The acclaim continued for Marc Forster’s “Christopher Robin” (2018) by 72% of critics and 84% audiences, though box office somehow slipped to $198 million globally (No. 35 domestically). Even so, it was enough for Disney to ramp up production for three 2019 releases: “Dumbo,” “Aladdin” and “The Lion King.” Personally, I feel that’s over-saturation, diluting the marketing buzz, causing some moviegoers to hold off seeing one in anticipation for the others, and causing critics to overly sharpen their knives knowing redemption is just a few weeks away.

l hope Disney goes back to just one release a year. After rushing “Dumbo” into a dark Tim Burton debacle (47% critics, 58% audiences), I’m holding out higher hopes for Will Smith in Guy Ritchie’s “Aladdin” (May 24), which should have been the big buzzed-about remake of 2020. Either way, “The Lion King” (July 19) will be the top-grossing of the three, perhaps rivaling the box office of “Avengers: Endgame” (April 27) and “Star Wars: Episode IX” (Dec. 20).

When the box-office receipts come in, it should finally settle the debate over the most beloved Disney movie ever, a question I’ve always answered with a resounding “Lion King.” Not only is it my personal childhood favorite, the objective data points are everywhere with a Golden Globe for Best Picture: Comedy/Musical, Shakespearean “Hamlet” themes and pop-culture impact from Elton John climbing the radio charts to the very first Disney Broadway musical.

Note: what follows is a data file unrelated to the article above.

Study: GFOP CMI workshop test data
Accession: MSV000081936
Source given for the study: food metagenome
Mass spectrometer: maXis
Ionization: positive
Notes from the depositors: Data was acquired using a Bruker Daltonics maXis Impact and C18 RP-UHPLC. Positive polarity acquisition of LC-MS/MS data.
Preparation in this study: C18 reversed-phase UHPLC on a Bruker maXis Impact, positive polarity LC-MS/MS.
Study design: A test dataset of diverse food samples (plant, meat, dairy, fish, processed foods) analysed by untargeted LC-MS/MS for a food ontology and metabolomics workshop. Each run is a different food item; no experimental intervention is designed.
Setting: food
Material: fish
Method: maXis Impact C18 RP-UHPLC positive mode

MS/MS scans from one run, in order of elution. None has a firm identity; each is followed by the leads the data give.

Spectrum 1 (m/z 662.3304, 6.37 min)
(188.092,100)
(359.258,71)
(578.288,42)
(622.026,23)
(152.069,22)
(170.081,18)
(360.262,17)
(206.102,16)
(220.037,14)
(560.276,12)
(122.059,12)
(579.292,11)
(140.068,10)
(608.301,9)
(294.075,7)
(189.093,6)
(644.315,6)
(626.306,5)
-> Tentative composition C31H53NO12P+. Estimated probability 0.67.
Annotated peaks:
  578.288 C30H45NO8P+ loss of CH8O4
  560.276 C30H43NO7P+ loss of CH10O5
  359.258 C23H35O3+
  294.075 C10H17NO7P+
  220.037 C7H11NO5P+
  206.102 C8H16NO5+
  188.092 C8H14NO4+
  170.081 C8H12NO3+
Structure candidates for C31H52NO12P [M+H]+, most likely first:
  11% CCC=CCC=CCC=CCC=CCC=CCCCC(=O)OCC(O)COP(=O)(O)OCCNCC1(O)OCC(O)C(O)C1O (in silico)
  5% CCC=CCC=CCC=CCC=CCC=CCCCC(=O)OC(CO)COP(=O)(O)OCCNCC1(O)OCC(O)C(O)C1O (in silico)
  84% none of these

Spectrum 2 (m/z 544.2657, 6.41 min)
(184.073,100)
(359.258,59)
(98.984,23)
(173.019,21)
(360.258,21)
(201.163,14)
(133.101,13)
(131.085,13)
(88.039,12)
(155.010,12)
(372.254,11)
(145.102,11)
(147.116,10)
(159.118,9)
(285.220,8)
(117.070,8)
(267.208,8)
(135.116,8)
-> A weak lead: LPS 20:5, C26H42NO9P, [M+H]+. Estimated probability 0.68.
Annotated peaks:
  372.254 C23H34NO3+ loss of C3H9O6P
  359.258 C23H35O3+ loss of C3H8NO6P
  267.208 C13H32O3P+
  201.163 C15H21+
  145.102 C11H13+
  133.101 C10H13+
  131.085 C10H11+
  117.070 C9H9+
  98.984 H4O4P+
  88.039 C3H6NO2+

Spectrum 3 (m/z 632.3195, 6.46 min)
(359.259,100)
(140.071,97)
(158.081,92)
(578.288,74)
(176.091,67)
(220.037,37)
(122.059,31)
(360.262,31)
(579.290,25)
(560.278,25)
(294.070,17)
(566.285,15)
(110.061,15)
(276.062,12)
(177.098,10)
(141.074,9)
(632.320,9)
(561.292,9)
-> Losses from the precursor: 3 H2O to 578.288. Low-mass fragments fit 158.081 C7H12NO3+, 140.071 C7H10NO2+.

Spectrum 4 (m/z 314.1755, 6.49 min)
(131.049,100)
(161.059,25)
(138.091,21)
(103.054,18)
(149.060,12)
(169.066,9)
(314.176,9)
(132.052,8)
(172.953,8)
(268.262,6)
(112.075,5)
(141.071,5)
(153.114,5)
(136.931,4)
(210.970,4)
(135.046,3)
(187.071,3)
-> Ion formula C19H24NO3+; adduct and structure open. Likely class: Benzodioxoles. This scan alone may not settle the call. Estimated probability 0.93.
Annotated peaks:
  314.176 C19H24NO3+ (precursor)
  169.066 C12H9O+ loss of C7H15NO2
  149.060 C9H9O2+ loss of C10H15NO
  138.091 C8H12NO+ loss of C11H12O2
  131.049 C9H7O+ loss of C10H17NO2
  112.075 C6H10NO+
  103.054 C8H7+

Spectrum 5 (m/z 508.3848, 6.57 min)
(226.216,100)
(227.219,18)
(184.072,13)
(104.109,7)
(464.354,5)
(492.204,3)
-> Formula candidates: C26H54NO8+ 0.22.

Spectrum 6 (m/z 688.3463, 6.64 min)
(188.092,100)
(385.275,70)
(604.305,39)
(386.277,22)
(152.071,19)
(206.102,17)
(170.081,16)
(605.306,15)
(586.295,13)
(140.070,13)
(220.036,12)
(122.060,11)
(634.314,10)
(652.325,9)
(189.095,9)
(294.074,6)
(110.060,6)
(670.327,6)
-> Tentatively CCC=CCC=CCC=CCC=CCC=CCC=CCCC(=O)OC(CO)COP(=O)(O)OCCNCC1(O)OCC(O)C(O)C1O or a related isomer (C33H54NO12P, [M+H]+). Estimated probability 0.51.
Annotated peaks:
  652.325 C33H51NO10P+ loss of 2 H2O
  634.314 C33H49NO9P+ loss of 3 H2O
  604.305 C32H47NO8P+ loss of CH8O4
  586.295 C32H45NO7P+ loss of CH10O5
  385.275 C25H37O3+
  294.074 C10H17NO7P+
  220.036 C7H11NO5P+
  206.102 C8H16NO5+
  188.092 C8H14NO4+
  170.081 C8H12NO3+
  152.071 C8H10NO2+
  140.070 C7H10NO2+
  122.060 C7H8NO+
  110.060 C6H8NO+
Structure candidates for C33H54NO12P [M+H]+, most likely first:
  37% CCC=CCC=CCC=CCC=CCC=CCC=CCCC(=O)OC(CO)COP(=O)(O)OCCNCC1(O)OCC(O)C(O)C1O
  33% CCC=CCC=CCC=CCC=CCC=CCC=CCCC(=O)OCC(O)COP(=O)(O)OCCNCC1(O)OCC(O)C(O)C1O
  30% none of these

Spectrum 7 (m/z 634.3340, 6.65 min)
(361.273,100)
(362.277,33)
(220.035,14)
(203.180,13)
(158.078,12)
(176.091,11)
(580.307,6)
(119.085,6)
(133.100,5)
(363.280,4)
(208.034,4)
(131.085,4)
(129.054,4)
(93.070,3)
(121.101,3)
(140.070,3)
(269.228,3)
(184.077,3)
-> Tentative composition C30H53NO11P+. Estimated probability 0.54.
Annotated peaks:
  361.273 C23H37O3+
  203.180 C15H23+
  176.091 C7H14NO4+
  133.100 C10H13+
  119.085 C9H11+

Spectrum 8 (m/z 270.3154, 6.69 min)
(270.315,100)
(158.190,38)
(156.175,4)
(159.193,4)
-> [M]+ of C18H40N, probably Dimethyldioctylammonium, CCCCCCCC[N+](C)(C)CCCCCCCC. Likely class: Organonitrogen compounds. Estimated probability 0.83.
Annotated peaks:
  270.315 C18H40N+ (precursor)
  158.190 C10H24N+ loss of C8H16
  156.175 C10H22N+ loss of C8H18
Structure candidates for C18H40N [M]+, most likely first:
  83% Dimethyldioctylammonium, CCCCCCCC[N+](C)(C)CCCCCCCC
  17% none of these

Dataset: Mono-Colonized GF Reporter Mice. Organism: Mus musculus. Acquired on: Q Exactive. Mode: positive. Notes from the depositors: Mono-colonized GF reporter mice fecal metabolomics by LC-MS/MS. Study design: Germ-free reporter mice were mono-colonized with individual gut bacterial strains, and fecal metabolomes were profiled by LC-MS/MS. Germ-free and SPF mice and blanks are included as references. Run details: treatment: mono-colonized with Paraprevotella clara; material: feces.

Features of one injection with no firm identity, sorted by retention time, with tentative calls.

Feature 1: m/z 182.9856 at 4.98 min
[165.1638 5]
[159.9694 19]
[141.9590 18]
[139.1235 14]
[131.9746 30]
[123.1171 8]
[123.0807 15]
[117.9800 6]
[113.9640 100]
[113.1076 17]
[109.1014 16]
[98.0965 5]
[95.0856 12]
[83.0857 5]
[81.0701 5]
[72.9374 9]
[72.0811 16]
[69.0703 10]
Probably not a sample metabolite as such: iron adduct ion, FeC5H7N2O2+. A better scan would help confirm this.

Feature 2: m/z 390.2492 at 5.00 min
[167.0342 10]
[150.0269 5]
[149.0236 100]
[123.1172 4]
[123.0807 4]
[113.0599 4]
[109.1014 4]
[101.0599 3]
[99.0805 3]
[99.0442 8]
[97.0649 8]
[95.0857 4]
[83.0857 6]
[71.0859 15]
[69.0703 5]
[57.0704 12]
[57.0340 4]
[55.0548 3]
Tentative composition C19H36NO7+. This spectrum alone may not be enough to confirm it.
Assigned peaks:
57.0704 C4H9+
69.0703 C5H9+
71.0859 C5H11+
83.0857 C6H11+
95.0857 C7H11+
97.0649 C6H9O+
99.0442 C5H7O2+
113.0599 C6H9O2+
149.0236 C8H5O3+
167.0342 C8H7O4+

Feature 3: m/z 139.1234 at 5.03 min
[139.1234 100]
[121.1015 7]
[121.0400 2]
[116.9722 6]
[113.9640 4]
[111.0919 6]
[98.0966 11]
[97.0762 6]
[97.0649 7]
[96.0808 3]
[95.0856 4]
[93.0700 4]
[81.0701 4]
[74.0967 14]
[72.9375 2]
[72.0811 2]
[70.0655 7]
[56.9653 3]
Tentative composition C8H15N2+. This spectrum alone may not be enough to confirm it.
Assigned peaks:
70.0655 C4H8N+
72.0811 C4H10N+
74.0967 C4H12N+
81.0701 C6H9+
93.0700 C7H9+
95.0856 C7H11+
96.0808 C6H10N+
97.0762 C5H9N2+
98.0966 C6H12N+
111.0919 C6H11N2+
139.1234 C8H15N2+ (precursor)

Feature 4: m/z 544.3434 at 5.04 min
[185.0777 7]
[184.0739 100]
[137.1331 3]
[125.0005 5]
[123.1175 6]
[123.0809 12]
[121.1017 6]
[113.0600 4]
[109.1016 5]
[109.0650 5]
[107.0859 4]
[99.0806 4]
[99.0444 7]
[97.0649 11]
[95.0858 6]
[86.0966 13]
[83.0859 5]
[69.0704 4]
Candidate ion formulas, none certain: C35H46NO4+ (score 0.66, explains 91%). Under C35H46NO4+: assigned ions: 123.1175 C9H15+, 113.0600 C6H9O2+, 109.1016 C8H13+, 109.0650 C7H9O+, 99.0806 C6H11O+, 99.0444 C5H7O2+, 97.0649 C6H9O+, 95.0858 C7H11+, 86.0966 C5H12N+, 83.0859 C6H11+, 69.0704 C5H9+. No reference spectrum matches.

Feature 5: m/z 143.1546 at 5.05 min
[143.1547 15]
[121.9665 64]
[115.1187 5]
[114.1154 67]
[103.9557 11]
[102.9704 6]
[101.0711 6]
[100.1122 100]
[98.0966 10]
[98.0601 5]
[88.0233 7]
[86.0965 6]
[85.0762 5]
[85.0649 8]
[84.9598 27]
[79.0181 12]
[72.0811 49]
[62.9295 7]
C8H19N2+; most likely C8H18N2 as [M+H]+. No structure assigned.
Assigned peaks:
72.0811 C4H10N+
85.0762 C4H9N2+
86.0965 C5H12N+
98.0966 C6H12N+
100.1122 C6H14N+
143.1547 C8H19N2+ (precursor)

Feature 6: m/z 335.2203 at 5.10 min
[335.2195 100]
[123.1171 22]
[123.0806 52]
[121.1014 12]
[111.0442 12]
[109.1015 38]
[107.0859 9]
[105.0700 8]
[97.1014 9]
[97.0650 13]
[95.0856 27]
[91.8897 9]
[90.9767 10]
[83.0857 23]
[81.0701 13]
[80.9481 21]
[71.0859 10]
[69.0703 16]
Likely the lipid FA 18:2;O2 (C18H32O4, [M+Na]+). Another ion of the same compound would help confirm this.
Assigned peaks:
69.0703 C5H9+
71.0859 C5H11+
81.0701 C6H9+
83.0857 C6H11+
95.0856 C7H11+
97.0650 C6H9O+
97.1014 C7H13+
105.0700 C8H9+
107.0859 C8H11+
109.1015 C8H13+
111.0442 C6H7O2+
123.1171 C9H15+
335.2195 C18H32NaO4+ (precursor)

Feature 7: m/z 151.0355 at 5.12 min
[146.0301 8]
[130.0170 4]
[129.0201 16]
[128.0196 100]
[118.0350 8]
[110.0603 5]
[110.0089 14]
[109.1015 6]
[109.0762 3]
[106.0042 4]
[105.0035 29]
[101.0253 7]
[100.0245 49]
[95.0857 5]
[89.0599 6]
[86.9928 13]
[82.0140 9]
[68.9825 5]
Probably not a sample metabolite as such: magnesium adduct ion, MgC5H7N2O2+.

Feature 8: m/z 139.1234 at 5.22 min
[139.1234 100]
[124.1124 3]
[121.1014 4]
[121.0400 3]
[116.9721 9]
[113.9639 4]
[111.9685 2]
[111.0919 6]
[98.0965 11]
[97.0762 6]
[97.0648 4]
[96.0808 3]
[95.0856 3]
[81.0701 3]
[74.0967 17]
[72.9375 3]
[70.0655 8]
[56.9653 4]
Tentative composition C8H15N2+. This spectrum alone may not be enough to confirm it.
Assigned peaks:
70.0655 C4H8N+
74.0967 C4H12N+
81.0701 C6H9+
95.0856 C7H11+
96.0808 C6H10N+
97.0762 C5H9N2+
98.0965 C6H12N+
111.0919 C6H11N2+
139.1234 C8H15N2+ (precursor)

There will always be detractors. Skeptics of Disney’s commercial machine will claim it’s a ripoff of the Japanese TV series “Kimba the White Lion” (I think the differences are too drastic), while film buffs will cite the historic nature of “Snow White and the Seven Dwarfs” (AFI ranked it No. 1 as the first feature-animated film, but the heroine’s shaky voice is nails-on-the-chalkboard compared to Sir Elton, while her hope of a savior prince is an outdated “Male Gaze” artifact).

A quarter century is ample enough time to claim “classic” film status. After 25 years, “The Lion King” wears the crown. So circle the calendar, sit back and watch the remake roar.